Tips to Deal with Hard Market Issues

I hope I provided some impetus for thought and action! Now, I’d like to foster that with some suggestions on dealing with each of the above issues.

  1. DSC07405For issue number one, there is no better time to develop and implement aggressive marketing efforts! Perhaps you’ve been lax. Forget it and get busy – there’s no better time to be looking for customers than when they are looking for alternatives to high prices! The return on this investment? Income in the shape of retention or new clients.

  2. The second issue – poor retention – is a little more difficult. But the best time to be proactively talking to your customers is during a hard market. Perhaps you’ve kept them over the last few years with little effort. But now that they are getting rate increases, they’re shopping!

    • Get in front of that. Educate them before renewal on what to expect.

    • Talk to them. Tell them you’ll shop for them. 

    • Suggest ways to reduce their costs with coverage, if necessary.

    • Provide solutions in advance of renewal.

You may lose some, but you’ll keep a far larger number than if you do nothing!

  1. The commission reduction on non-standard business is difficult to rectify in a hard market. The business is simply going to move back where it belongs. 

    • The best strategy here is to focus on retention and service. 

    • The next strategy – and this is critically important – is to work on account rounding! If you don’t write every line of business for this type of customer, this is where your marketing effort needs to go first! If they only have homeowners insurance, pitch them on auto insurance, life insurance, and umbrella policies.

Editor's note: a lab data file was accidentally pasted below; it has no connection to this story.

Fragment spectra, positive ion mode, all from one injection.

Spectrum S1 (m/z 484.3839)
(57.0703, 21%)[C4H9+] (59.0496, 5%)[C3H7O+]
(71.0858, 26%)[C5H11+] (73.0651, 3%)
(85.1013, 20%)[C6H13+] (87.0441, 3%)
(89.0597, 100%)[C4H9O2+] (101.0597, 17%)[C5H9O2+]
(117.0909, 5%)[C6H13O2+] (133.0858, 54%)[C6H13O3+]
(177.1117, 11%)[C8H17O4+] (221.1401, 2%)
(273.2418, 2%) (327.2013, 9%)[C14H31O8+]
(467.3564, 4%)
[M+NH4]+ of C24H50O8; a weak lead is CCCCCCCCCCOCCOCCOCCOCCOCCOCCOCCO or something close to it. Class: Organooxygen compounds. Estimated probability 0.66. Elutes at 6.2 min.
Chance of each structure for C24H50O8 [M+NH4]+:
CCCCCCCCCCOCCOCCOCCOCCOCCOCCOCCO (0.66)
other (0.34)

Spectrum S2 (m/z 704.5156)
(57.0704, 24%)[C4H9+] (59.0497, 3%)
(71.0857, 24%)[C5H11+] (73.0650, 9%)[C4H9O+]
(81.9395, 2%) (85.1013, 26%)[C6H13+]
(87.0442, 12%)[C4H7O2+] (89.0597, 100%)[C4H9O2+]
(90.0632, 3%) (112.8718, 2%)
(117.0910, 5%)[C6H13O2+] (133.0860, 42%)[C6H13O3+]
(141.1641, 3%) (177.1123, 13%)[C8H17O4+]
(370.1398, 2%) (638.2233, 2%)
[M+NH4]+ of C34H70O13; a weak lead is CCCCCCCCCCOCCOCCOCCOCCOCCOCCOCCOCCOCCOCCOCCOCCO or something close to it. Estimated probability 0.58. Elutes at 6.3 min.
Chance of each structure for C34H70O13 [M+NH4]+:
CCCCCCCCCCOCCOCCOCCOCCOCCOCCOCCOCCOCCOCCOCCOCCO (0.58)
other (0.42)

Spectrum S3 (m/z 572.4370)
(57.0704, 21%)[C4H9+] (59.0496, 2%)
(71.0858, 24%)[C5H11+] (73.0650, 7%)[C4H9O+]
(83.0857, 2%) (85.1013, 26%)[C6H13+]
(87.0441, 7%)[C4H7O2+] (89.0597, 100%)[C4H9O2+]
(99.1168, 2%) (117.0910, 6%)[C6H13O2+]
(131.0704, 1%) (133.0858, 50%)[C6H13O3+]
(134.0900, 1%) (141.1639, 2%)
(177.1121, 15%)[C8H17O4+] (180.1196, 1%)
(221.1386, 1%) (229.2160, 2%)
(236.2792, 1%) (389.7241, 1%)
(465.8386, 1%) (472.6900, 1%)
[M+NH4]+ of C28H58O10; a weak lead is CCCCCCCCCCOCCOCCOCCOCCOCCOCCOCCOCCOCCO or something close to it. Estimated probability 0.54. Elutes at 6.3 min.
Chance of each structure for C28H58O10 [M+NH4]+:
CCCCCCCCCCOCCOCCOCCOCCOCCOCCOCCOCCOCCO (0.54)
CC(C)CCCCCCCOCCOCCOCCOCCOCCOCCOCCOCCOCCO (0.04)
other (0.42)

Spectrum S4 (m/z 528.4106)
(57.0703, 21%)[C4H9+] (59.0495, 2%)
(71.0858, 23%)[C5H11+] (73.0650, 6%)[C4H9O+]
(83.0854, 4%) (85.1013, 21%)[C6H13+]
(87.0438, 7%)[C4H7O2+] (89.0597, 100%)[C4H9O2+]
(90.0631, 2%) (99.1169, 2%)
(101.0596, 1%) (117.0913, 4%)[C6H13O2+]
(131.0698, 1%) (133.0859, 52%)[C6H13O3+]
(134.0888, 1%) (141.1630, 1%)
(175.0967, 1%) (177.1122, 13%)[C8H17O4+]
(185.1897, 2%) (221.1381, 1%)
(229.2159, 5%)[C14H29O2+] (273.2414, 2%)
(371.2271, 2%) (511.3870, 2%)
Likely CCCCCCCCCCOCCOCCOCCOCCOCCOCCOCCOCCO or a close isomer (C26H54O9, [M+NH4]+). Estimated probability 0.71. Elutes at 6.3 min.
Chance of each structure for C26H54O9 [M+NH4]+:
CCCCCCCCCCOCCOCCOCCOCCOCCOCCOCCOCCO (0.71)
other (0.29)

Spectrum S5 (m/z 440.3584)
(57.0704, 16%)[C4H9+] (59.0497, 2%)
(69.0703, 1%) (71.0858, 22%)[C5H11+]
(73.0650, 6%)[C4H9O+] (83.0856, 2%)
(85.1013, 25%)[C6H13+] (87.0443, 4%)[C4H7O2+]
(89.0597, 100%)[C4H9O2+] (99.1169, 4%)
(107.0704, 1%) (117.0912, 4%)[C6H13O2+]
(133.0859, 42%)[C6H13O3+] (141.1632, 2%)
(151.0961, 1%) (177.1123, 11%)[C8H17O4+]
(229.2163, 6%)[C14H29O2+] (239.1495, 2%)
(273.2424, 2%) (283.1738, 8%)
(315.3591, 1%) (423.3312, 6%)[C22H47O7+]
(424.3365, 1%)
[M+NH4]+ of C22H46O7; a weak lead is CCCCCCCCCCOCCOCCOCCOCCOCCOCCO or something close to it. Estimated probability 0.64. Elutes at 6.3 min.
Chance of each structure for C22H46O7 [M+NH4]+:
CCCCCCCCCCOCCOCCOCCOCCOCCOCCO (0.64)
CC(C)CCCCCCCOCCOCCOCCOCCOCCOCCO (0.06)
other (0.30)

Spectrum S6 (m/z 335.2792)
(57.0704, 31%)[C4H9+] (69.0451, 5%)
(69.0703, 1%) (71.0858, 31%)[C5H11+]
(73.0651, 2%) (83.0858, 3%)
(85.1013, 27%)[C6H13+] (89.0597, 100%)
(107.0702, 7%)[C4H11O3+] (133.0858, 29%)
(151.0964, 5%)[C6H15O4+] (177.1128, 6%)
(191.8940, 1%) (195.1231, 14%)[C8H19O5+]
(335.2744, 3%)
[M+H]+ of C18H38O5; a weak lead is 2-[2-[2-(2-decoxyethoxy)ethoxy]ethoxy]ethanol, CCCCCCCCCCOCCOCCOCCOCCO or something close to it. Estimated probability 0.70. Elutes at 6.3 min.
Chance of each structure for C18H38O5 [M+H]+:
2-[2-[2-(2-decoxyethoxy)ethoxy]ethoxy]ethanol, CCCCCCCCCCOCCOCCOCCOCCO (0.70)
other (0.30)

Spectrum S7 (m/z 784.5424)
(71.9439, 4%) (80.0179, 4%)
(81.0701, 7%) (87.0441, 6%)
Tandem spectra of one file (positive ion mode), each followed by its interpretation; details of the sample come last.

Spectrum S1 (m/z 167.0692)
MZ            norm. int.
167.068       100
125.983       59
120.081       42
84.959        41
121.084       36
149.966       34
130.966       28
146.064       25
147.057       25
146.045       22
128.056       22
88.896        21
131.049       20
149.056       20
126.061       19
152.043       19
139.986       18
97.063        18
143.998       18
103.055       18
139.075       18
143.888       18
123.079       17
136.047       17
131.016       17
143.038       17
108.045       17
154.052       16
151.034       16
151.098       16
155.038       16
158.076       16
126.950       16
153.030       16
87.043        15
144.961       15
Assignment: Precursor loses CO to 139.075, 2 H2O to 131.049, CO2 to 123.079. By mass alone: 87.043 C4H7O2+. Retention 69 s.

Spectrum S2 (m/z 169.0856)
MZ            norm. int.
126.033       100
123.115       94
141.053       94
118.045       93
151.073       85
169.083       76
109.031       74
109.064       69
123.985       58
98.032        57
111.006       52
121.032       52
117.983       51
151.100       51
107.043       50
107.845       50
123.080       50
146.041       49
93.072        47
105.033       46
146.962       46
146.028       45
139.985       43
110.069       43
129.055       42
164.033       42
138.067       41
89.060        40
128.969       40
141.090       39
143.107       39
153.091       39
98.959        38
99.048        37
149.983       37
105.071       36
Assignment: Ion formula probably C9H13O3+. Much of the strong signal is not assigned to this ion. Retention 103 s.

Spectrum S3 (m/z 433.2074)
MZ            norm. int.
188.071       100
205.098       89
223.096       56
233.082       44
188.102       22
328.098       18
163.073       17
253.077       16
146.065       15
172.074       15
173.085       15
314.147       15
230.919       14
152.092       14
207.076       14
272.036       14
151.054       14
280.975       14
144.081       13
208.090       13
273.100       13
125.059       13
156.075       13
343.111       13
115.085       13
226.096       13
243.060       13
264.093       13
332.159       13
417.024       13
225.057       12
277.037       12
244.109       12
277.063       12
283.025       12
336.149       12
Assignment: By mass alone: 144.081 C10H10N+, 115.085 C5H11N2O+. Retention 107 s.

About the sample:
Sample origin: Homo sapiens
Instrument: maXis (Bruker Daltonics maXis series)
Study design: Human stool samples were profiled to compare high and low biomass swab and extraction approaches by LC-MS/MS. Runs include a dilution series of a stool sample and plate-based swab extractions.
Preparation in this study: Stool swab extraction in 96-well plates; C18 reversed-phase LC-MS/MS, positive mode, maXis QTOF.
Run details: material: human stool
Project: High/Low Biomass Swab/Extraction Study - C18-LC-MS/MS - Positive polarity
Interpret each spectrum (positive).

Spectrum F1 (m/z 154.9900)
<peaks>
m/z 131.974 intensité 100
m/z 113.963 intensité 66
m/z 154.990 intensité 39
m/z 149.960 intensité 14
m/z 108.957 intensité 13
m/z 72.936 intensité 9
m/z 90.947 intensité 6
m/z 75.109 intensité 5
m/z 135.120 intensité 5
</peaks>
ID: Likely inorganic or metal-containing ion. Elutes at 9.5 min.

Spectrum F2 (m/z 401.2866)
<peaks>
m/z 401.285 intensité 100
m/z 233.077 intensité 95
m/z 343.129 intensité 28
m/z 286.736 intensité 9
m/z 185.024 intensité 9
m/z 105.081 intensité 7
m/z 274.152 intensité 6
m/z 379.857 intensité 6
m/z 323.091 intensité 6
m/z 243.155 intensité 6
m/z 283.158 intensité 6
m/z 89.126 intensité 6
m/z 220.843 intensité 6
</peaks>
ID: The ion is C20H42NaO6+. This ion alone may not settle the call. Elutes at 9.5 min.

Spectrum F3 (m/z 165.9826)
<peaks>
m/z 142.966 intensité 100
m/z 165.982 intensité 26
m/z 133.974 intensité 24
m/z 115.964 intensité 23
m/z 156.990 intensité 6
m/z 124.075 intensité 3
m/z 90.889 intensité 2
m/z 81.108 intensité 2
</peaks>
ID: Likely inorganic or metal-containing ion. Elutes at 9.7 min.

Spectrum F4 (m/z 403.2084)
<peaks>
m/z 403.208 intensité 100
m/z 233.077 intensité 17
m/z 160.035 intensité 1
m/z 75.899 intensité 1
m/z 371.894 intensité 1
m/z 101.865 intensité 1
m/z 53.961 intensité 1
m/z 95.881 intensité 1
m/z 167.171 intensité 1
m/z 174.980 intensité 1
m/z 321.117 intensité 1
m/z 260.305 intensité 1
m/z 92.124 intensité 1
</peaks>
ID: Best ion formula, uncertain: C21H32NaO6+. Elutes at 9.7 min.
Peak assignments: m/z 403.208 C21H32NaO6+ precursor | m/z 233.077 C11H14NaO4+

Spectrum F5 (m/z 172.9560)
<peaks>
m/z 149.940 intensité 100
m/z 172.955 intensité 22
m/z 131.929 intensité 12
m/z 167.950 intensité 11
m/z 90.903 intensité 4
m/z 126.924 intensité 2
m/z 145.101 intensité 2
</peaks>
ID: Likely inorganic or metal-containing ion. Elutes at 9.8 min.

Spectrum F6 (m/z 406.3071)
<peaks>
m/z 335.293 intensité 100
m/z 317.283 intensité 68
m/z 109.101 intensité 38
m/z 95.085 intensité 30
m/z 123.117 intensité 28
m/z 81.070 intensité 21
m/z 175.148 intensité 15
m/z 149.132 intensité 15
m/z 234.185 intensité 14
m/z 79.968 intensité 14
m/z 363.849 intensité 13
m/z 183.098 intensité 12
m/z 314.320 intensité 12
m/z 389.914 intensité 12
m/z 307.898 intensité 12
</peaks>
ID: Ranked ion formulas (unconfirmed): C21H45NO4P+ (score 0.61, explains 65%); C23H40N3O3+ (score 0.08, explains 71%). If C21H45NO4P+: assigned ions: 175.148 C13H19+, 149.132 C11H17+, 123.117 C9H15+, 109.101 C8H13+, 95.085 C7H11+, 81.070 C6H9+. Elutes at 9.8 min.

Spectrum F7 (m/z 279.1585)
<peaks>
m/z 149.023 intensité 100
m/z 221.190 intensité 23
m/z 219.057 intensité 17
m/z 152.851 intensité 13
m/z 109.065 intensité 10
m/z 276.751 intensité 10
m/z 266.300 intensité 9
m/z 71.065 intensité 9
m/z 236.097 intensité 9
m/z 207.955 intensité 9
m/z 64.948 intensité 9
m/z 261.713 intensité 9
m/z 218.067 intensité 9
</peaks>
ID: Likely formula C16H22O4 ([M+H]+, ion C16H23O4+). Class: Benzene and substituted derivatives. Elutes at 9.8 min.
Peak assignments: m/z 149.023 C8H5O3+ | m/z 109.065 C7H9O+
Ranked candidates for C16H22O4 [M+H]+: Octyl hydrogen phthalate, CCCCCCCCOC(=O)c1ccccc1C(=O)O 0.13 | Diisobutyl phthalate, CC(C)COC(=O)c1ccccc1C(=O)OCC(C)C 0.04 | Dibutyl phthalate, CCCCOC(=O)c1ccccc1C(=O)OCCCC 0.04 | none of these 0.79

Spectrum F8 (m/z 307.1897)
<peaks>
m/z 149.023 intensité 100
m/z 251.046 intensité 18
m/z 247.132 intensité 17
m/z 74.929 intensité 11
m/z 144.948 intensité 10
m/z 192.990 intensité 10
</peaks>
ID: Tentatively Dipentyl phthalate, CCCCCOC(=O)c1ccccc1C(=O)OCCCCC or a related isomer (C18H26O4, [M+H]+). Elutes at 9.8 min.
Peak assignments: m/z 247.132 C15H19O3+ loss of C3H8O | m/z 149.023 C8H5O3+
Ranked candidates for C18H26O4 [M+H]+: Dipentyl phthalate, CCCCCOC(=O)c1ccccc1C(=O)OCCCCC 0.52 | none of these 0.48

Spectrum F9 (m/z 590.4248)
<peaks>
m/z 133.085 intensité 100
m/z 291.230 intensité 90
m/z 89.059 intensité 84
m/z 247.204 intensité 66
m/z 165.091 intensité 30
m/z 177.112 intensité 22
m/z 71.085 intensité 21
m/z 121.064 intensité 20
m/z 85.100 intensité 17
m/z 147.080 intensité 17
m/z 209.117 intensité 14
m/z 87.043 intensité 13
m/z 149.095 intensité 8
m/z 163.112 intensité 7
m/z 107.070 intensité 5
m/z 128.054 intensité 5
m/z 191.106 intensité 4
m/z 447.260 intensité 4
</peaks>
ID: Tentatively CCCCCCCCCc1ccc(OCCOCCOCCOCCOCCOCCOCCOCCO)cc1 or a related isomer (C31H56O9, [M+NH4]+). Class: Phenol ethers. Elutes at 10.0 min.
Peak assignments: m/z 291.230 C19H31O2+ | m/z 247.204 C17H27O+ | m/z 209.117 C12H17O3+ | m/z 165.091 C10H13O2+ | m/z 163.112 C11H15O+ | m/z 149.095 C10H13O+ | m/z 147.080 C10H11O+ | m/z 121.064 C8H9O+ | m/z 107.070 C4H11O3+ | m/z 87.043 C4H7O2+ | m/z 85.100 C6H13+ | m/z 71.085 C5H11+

• From there, work on developing a marketing effort to a different niche that is always standard lines. If you work at this, average commission dollars will go up even if commission rates go down.

  2. If you have a small book, or marginal loss ratios, get in front of the problem by talking to the carrier and developing a plan to fix the problem. That may mean account rounding, account moving or it could mean consolidating the book with another carrier before the agency cancellation happens. Again, your best bet is to be proactive!

  3.  The final issue is commission cuts. You should complain! Then try to move as much business as possible to carriers who haven’t cut commissions. Try to negotiate a new business incentive to offset (OAA and SIAA does this very aggressively and successfully for members) commission cuts. Make sure you are selling something besides price to your customers and consider carefully whether they need to be in a different tier, company, or rating group. 

Hard markets don’t automatically mean more money for agencies. Often, they mean less. But the owners who avoid or fix these problems we’ve been discussing have the best chance of coming through the hard market successfully. Good luck!

Tony Caldwell is a modern “renaissance man,” who is not only immensely successful in the field of insurance, but is also a writer, children’s advocate, mentor and even a licensed pilot.

Always keen on helping others make their dreams come true, Tony and his team have helped independent agents grow into more than 250 independent agencies. This has made OAA the number one ranked Strategic Master Agency of SIAA for the last 5 years, and one of Oklahoma's 25 Best Companies to Work for.

Tony loves to share his knowledge, insight and wisdom through his bestselling books as well as in free mediums including podcasts and blogs.

Tony and his family are members of Crossings Community Church, and he is very active in community initiatives: he’s chairman of It’s My Community Initiative, Inc., a nonprofit working with disadvantaged people in Oklahoma City; and chairman of the Oklahoma Board of Juvenile Affairs., and he has served through many other organizations including the Salvation Army, Last Frontier Council of the Boy Scouts of America, and the Rotary Club.

In his spare time, Tony enjoys time with his family. He’s also an active outdoorsman and instrument-rated commercial pilot.